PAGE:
Time to write. Except now I was hungry again and realised, upon opening the fridge, there was nothing to eat, which was when I remembered I had decided not to shop. So, I found my list, grabbed the shopping bags and headed off to the supermarket. It was a lovely day which warranted a walk to the supermarket and with heavy bags, a ride home on the tram. I raced through the aisles grabbing most of the things on my list. Some of them I either couldn’t find or they didn’t have. Much of the time I spent trying to dodge the other shoppers with their wildly careening carts and screaming children. I managed to get out the door just as a tram was coming and then home to unpack.

Of course, once you have bought the groceries and planned dinner, you then should cook. It was still early afternoon, so I decided it would be better to do some research in the way of reading, before starting on the evening meal. I set myself up on my day bed, with some biscuits and cheese and opened my book.

Several hours later I realised it was getting late and I should get dinner under way. I set myself up in the kitchen with the meat and the vegetables and began to heat the oven, chop and whip up a roast beef with a myriad of roast vegetables. Easy. More time for reading before dinner. A glass of red to smooth out the evening, then dinner watching the news, then flicking through the channels to see if there was anything worth watching. There wasn’t. So, off to bed with my book.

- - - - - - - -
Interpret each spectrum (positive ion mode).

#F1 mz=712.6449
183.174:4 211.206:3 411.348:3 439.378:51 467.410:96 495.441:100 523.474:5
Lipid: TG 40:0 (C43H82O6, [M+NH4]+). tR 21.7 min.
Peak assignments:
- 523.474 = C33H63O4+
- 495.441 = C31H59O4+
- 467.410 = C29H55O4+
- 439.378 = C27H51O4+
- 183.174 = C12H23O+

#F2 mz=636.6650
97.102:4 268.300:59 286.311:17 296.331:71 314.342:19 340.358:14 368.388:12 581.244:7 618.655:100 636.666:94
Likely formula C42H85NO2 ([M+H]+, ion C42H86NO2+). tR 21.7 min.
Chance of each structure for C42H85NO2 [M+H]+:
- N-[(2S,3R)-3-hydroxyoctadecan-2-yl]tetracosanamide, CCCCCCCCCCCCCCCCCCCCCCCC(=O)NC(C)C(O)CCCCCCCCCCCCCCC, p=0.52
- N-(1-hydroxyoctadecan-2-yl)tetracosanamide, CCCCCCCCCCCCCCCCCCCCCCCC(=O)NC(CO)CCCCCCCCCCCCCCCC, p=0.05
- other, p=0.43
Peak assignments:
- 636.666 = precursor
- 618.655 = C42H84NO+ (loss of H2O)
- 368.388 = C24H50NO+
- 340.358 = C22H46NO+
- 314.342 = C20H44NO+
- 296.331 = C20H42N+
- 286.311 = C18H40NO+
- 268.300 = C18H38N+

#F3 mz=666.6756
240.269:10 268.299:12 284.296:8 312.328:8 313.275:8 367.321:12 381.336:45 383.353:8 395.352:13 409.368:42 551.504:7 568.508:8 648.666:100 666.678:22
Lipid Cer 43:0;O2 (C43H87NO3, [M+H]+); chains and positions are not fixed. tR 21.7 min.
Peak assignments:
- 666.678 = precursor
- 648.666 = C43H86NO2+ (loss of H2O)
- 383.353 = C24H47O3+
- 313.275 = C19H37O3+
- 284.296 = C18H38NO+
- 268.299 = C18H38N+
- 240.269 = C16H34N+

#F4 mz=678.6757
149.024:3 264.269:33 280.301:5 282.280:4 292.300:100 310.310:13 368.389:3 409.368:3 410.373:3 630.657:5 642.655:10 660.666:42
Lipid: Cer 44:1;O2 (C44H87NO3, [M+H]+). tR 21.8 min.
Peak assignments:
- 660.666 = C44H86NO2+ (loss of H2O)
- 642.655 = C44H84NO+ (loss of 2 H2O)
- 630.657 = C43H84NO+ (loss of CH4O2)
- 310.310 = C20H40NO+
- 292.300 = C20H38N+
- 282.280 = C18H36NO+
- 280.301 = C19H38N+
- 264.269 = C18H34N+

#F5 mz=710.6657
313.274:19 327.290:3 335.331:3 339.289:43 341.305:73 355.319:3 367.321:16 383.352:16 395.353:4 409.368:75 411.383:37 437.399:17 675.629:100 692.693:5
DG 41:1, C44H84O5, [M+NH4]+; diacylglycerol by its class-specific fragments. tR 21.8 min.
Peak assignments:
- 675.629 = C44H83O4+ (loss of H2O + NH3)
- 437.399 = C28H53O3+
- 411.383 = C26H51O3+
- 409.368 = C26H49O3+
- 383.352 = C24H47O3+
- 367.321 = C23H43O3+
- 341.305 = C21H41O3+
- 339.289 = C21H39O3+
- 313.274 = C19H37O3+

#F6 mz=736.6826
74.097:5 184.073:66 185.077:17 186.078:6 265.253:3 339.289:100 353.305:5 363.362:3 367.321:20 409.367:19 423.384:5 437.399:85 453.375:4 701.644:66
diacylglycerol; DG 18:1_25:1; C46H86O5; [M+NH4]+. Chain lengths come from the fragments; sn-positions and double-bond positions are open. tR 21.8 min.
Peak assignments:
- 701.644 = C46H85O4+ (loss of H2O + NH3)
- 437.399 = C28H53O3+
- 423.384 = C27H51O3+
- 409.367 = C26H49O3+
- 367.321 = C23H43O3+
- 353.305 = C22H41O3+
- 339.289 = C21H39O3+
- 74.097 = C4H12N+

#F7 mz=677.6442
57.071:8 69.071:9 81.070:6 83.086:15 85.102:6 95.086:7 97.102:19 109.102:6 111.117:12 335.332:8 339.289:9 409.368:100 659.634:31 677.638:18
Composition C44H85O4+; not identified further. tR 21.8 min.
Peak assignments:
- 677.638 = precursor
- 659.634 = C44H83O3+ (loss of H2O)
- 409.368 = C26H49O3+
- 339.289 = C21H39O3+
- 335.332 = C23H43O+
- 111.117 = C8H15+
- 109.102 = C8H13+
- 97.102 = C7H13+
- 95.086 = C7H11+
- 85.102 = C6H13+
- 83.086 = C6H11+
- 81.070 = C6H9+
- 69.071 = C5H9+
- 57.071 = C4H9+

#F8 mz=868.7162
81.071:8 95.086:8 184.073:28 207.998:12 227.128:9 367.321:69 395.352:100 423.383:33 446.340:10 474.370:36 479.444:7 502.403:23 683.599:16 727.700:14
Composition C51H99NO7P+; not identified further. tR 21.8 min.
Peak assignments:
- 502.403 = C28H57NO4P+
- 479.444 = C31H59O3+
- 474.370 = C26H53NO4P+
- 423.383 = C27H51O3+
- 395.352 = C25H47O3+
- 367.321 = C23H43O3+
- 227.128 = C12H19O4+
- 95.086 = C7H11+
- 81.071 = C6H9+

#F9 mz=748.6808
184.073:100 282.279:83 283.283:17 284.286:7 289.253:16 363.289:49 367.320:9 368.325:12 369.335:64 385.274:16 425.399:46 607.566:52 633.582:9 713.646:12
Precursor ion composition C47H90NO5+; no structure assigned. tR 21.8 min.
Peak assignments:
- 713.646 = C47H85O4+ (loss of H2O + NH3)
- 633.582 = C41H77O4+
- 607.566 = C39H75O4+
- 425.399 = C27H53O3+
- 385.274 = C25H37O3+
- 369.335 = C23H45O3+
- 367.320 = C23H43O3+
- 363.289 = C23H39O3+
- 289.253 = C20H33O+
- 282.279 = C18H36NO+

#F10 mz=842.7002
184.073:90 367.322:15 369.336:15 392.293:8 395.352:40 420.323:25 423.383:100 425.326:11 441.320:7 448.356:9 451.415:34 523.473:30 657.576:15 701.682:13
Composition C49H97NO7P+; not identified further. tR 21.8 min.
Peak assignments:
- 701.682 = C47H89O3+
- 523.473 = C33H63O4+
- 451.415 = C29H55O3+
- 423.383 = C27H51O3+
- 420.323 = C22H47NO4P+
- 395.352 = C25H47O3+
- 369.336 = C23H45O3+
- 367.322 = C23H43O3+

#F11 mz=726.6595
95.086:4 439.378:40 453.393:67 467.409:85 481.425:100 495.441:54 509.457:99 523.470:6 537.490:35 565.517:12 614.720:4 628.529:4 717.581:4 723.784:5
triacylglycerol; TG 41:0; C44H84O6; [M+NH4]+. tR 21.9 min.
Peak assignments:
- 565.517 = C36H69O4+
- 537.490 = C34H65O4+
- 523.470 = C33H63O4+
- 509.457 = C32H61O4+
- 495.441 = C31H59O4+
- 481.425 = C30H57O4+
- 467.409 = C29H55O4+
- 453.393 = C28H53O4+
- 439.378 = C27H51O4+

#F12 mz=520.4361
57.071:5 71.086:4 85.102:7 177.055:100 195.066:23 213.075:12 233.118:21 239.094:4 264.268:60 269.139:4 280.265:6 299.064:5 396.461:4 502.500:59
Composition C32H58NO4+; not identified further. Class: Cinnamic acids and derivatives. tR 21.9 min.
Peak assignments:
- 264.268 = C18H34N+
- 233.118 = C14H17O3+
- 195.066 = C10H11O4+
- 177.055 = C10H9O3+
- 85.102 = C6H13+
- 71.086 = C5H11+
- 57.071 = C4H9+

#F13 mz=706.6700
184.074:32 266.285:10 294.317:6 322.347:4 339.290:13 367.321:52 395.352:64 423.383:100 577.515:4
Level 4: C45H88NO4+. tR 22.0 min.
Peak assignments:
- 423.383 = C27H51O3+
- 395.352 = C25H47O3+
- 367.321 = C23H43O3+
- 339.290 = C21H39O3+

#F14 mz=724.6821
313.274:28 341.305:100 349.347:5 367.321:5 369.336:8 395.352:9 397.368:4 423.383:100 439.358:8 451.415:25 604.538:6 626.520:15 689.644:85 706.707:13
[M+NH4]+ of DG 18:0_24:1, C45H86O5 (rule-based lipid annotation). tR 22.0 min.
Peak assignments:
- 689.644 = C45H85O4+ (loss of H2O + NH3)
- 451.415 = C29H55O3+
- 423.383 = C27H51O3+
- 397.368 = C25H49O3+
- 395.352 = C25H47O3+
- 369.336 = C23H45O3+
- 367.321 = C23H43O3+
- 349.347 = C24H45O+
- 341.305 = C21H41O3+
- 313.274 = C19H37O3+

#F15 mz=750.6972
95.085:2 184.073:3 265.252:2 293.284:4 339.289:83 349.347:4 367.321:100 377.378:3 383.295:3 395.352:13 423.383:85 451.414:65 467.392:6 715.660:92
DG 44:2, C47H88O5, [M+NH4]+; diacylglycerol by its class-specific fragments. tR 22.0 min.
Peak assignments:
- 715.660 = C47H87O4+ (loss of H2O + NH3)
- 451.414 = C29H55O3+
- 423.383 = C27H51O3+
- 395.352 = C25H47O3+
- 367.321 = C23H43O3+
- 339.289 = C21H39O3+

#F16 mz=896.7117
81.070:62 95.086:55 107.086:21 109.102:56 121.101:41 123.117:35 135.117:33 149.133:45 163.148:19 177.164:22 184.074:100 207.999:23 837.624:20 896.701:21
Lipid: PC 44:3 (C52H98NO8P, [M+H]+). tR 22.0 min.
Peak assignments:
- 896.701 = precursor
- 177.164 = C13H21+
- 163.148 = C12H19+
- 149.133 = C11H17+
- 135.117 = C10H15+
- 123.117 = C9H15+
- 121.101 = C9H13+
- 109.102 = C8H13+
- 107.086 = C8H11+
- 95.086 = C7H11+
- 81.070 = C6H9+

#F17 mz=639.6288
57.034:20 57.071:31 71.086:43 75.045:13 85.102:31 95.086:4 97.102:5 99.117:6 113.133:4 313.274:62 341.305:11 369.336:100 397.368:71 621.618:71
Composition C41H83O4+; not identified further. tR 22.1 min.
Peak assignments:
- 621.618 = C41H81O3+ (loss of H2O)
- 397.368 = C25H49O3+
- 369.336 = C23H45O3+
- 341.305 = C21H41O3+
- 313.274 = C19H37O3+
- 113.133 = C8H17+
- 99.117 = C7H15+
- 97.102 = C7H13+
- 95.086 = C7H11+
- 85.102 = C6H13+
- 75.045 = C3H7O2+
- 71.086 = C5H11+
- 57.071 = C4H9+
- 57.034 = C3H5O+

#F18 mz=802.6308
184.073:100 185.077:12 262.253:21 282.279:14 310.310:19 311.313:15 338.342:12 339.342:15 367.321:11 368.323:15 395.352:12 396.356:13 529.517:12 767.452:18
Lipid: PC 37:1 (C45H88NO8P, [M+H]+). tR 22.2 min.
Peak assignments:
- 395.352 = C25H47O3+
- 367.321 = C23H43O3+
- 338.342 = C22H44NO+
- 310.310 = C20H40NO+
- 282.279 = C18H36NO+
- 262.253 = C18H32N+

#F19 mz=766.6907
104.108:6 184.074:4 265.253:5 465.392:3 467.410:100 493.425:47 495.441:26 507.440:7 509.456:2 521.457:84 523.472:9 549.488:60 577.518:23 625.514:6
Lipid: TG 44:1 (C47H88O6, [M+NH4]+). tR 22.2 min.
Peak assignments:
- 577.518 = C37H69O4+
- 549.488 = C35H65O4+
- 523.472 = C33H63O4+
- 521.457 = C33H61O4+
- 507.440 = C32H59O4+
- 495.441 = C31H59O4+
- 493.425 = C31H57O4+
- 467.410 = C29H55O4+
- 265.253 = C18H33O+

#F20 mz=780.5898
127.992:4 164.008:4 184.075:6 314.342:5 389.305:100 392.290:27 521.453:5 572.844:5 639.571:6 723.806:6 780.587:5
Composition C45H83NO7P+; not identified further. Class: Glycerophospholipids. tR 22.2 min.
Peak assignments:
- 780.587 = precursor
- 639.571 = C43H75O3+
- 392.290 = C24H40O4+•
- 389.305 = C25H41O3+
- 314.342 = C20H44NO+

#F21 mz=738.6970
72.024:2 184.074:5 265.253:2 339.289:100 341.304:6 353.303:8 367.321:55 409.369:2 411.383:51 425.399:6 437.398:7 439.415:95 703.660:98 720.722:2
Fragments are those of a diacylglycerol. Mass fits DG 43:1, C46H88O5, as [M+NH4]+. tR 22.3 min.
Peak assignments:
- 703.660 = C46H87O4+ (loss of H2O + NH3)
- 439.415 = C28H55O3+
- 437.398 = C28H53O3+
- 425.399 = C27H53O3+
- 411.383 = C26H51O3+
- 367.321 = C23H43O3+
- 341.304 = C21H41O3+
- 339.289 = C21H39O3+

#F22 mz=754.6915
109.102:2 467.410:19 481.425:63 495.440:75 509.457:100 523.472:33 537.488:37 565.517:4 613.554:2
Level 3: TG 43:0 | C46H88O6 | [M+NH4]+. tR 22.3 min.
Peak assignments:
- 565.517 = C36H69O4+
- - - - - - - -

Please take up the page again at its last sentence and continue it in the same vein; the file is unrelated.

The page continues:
And there you go. Before you even realise it you have gone yet another day without writing. Too little time, or too much to do, or just bad time management?

Writer to Writer

Last night I met up with a fellow writer and friend, to have a couple of wines at one or two of the eclectic Melbourne bars which are well worth hunting for. It was too noisy for us in the “Olde Worlde” tavern with the guitar duo belting out pub anthems, but we did stop to admire the interior design, the alcoves and especially the pressed metal ceiling. Next stop a friendly Irish bar around the corner. Then a longish walk to the other side of the city where we found a fabulous, funky bar with three levels of original décor and friendly staff. But it was while sipping late night hot chocolates on one of the footpath tables along Bourke Street where our conversation turned to writing.